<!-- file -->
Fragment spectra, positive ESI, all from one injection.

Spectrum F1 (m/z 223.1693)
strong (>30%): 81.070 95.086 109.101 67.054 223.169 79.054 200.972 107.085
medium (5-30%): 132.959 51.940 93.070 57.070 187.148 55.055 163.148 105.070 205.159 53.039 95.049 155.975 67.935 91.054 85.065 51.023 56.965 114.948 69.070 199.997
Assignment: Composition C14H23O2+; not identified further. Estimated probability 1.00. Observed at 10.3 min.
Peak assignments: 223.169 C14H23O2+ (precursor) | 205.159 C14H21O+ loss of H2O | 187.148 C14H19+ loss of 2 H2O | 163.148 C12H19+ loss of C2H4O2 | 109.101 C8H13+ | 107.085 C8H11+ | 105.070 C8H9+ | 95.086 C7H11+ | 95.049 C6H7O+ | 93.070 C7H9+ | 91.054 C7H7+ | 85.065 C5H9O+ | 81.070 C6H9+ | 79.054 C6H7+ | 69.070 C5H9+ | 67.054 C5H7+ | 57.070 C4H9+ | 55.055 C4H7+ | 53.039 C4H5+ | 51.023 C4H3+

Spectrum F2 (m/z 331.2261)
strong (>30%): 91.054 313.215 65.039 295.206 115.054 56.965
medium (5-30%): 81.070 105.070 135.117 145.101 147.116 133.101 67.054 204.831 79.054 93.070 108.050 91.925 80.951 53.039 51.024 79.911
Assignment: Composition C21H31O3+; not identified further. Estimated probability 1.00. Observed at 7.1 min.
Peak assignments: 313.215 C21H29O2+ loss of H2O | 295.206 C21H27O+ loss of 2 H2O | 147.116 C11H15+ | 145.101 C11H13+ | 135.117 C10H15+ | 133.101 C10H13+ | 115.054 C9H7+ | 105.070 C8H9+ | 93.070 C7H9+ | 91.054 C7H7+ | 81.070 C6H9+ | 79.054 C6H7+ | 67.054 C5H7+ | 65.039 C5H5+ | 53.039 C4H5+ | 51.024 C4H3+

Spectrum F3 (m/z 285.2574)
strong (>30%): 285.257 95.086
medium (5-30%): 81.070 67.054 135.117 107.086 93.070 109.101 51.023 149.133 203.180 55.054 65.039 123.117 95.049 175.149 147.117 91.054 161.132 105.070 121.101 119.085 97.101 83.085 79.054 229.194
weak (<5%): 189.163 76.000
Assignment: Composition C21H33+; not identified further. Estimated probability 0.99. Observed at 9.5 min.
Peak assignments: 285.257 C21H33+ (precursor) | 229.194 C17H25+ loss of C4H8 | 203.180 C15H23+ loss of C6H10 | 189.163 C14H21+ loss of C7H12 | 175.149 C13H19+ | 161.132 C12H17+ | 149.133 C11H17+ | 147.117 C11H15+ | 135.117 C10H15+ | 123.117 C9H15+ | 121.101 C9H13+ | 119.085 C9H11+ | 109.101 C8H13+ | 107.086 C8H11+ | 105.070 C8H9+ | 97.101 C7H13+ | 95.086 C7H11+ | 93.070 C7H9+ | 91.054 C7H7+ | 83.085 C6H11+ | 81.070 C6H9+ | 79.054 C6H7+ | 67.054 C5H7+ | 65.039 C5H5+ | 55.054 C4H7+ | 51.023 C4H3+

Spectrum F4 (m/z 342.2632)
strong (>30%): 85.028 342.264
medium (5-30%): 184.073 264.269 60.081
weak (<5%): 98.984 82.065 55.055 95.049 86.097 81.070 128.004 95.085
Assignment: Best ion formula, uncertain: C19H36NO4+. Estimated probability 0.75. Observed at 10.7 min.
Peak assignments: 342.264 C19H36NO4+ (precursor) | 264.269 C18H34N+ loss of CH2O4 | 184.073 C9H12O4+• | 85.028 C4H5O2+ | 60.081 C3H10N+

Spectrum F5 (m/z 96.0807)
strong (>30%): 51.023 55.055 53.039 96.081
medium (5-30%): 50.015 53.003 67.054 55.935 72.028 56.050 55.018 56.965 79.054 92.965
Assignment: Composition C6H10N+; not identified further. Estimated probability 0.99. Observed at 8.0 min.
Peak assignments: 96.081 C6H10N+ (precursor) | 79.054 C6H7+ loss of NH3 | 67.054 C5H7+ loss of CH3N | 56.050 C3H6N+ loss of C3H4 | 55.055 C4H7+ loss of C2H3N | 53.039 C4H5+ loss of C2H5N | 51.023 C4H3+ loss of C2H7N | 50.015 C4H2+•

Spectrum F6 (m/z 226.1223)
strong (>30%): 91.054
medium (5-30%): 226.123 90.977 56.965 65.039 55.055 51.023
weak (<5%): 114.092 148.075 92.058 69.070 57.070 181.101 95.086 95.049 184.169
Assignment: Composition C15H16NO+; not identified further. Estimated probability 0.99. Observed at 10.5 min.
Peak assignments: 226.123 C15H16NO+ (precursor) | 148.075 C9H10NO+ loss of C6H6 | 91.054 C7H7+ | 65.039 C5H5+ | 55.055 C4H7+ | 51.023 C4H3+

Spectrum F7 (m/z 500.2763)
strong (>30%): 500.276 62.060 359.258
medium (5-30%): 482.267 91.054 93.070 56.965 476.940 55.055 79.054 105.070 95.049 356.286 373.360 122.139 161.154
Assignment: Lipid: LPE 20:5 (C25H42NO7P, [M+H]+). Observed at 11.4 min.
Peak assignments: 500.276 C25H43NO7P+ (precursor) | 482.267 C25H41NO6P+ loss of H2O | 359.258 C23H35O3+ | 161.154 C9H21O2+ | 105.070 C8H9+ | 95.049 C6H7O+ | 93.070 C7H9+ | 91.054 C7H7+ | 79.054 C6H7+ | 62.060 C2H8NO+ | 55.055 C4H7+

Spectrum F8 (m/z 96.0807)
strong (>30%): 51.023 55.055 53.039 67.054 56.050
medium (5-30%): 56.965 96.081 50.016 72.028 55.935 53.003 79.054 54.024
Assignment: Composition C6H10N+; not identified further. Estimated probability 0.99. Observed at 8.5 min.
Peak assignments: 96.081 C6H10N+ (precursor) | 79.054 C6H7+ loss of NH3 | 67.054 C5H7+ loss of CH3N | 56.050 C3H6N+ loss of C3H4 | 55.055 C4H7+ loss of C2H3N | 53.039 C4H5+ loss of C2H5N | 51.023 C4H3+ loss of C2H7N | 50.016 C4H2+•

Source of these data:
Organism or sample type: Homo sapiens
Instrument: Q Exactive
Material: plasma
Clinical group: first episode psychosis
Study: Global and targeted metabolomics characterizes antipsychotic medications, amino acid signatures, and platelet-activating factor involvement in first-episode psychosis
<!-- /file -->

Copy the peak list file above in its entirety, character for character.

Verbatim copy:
Fragment spectra, positive ESI, all from one injection.

Spectrum F1 (m/z 223.1693)
strong (>30%): 81.070 95.086 109.101 67.054 223.169 79.054 200.972 107.085
medium (5-30%): 132.959 51.940 93.070 57.070 187.148 55.055 163.148 105.070 205.159 53.039 95.049 155.975 67.935 91.054 85.065 51.023 56.965 114.948 69.070 199.997
Assignment: Composition C14H23O2+; not identified further. Estimated probability 1.00. Observed at 10.3 min.
Peak assignments: 223.169 C14H23O2+ (precursor) | 205.159 C14H21O+ loss of H2O | 187.148 C14H19+ loss of 2 H2O | 163.148 C12H19+ loss of C2H4O2 | 109.101 C8H13+ | 107.085 C8H11+ | 105.070 C8H9+ | 95.086 C7H11+ | 95.049 C6H7O+ | 93.070 C7H9+ | 91.054 C7H7+ | 85.065 C5H9O+ | 81.070 C6H9+ | 79.054 C6H7+ | 69.070 C5H9+ | 67.054 C5H7+ | 57.070 C4H9+ | 55.055 C4H7+ | 53.039 C4H5+ | 51.023 C4H3+

Spectrum F2 (m/z 331.2261)
strong (>30%): 91.054 313.215 65.039 295.206 115.054 56.965
medium (5-30%): 81.070 105.070 135.117 145.101 147.116 133.101 67.054 204.831 79.054 93.070 108.050 91.925 80.951 53.039 51.024 79.911
Assignment: Composition C21H31O3+; not identified further. Estimated probability 1.00. Observed at 7.1 min.
Peak assignments: 313.215 C21H29O2+ loss of H2O | 295.206 C21H27O+ loss of 2 H2O | 147.116 C11H15+ | 145.101 C11H13+ | 135.117 C10H15+ | 133.101 C10H13+ | 115.054 C9H7+ | 105.070 C8H9+ | 93.070 C7H9+ | 91.054 C7H7+ | 81.070 C6H9+ | 79.054 C6H7+ | 67.054 C5H7+ | 65.039 C5H5+ | 53.039 C4H5+ | 51.024 C4H3+

Spectrum F3 (m/z 285.2574)
strong (>30%): 285.257 95.086
medium (5-30%): 81.070 67.054 135.117 107.086 93.070 109.101 51.023 149.133 203.180 55.054 65.039 123.117 95.049 175.149 147.117 91.054 161.132 105.070 121.101 119.085 97.101 83.085 79.054 229.194
weak (<5%): 189.163 76.000
Assignment: Composition C21H33+; not identified further. Estimated probability 0.99. Observed at 9.5 min.
Peak assignments: 285.257 C21H33+ (precursor) | 229.194 C17H25+ loss of C4H8 | 203.180 C15H23+ loss of C6H10 | 189.163 C14H21+ loss of C7H12 | 175.149 C13H19+ | 161.132 C12H17+ | 149.133 C11H17+ | 147.117 C11H15+ | 135.117 C10H15+ | 123.117 C9H15+ | 121.101 C9H13+ | 119.085 C9H11+ | 109.101 C8H13+ | 107.086 C8H11+ | 105.070 C8H9+ | 97.101 C7H13+ | 95.086 C7H11+ | 93.070 C7H9+ | 91.054 C7H7+ | 83.085 C6H11+ | 81.070 C6H9+ | 79.054 C6H7+ | 67.054 C5H7+ | 65.039 C5H5+ | 55.054 C4H7+ | 51.023 C4H3+

Spectrum F4 (m/z 342.2632)
strong (>30%): 85.028 342.264
medium (5-30%): 184.073 264.269 60.081
weak (<5%): 98.984 82.065 55.055 95.049 86.097 81.070 128.004 95.085
Assignment: Best ion formula, uncertain: C19H36NO4+. Estimated probability 0.75. Observed at 10.7 min.
Peak assignments: 342.264 C19H36NO4+ (precursor) | 264.269 C18H34N+ loss of CH2O4 | 184.073 C9H12O4+• | 85.028 C4H5O2+ | 60.081 C3H10N+

Spectrum F5 (m/z 96.0807)
strong (>30%): 51.023 55.055 53.039 96.081
medium (5-30%): 50.015 53.003 67.054 55.935 72.028 56.050 55.018 56.965 79.054 92.965
Assignment: Composition C6H10N+; not identified further. Estimated probability 0.99. Observed at 8.0 min.
Peak assignments: 96.081 C6H10N+ (precursor) | 79.054 C6H7+ loss of NH3 | 67.054 C5H7+ loss of CH3N | 56.050 C3H6N+ loss of C3H4 | 55.055 C4H7+ loss of C2H3N | 53.039 C4H5+ loss of C2H5N | 51.023 C4H3+ loss of C2H7N | 50.015 C4H2+•

Spectrum F6 (m/z 226.1223)
strong (>30%): 91.054
medium (5-30%): 226.123 90.977 56.965 65.039 55.055 51.023
weak (<5%): 114.092 148.075 92.058 69.070 57.070 181.101 95.086 95.049 184.169
Assignment: Composition C15H16NO+; not identified further. Estimated probability 0.99. Observed at 10.5 min.
Peak assignments: 226.123 C15H16NO+ (precursor) | 148.075 C9H10NO+ loss of C6H6 | 91.054 C7H7+ | 65.039 C5H5+ | 55.055 C4H7+ | 51.023 C4H3+

Spectrum F7 (m/z 500.2763)
strong (>30%): 500.276 62.060 359.258
medium (5-30%): 482.267 91.054 93.070 56.965 476.940 55.055 79.054 105.070 95.049 356.286 373.360 122.139 161.154
Assignment: Lipid: LPE 20:5 (C25H42NO7P, [M+H]+). Observed at 11.4 min.
Peak assignments: 500.276 C25H43NO7P+ (precursor) | 482.267 C25H41NO6P+ loss of H2O | 359.258 C23H35O3+ | 161.154 C9H21O2+ | 105.070 C8H9+ | 95.049 C6H7O+ | 93.070 C7H9+ | 91.054 C7H7+ | 79.054 C6H7+ | 62.060 C2H8NO+ | 55.055 C4H7+

Spectrum F8 (m/z 96.0807)
strong (>30%): 51.023 55.055 53.039 67.054 56.050
medium (5-30%): 56.965 96.081 50.016 72.028 55.935 53.003 79.054 54.024
Assignment: Composition C6H10N+; not identified further. Estimated probability 0.99. Observed at 8.5 min.
Peak assignments: 96.081 C6H10N+ (precursor) | 79.054 C6H7+ loss of NH3 | 67.054 C5H7+ loss of CH3N | 56.050 C3H6N+ loss of C3H4 | 55.055 C4H7+ loss of C2H3N | 53.039 C4H5+ loss of C2H5N | 51.023 C4H3+ loss of C2H7N | 50.016 C4H2+•

Source of these data:
Organism or sample type: Homo sapiens
Instrument: Q Exactive
Material: plasma
Clinical group: first episode psychosis
Study: Global and targeted metabolomics characterizes antipsychotic medications, amino acid signatures, and platelet-activating factor involvement in first-episode psychosis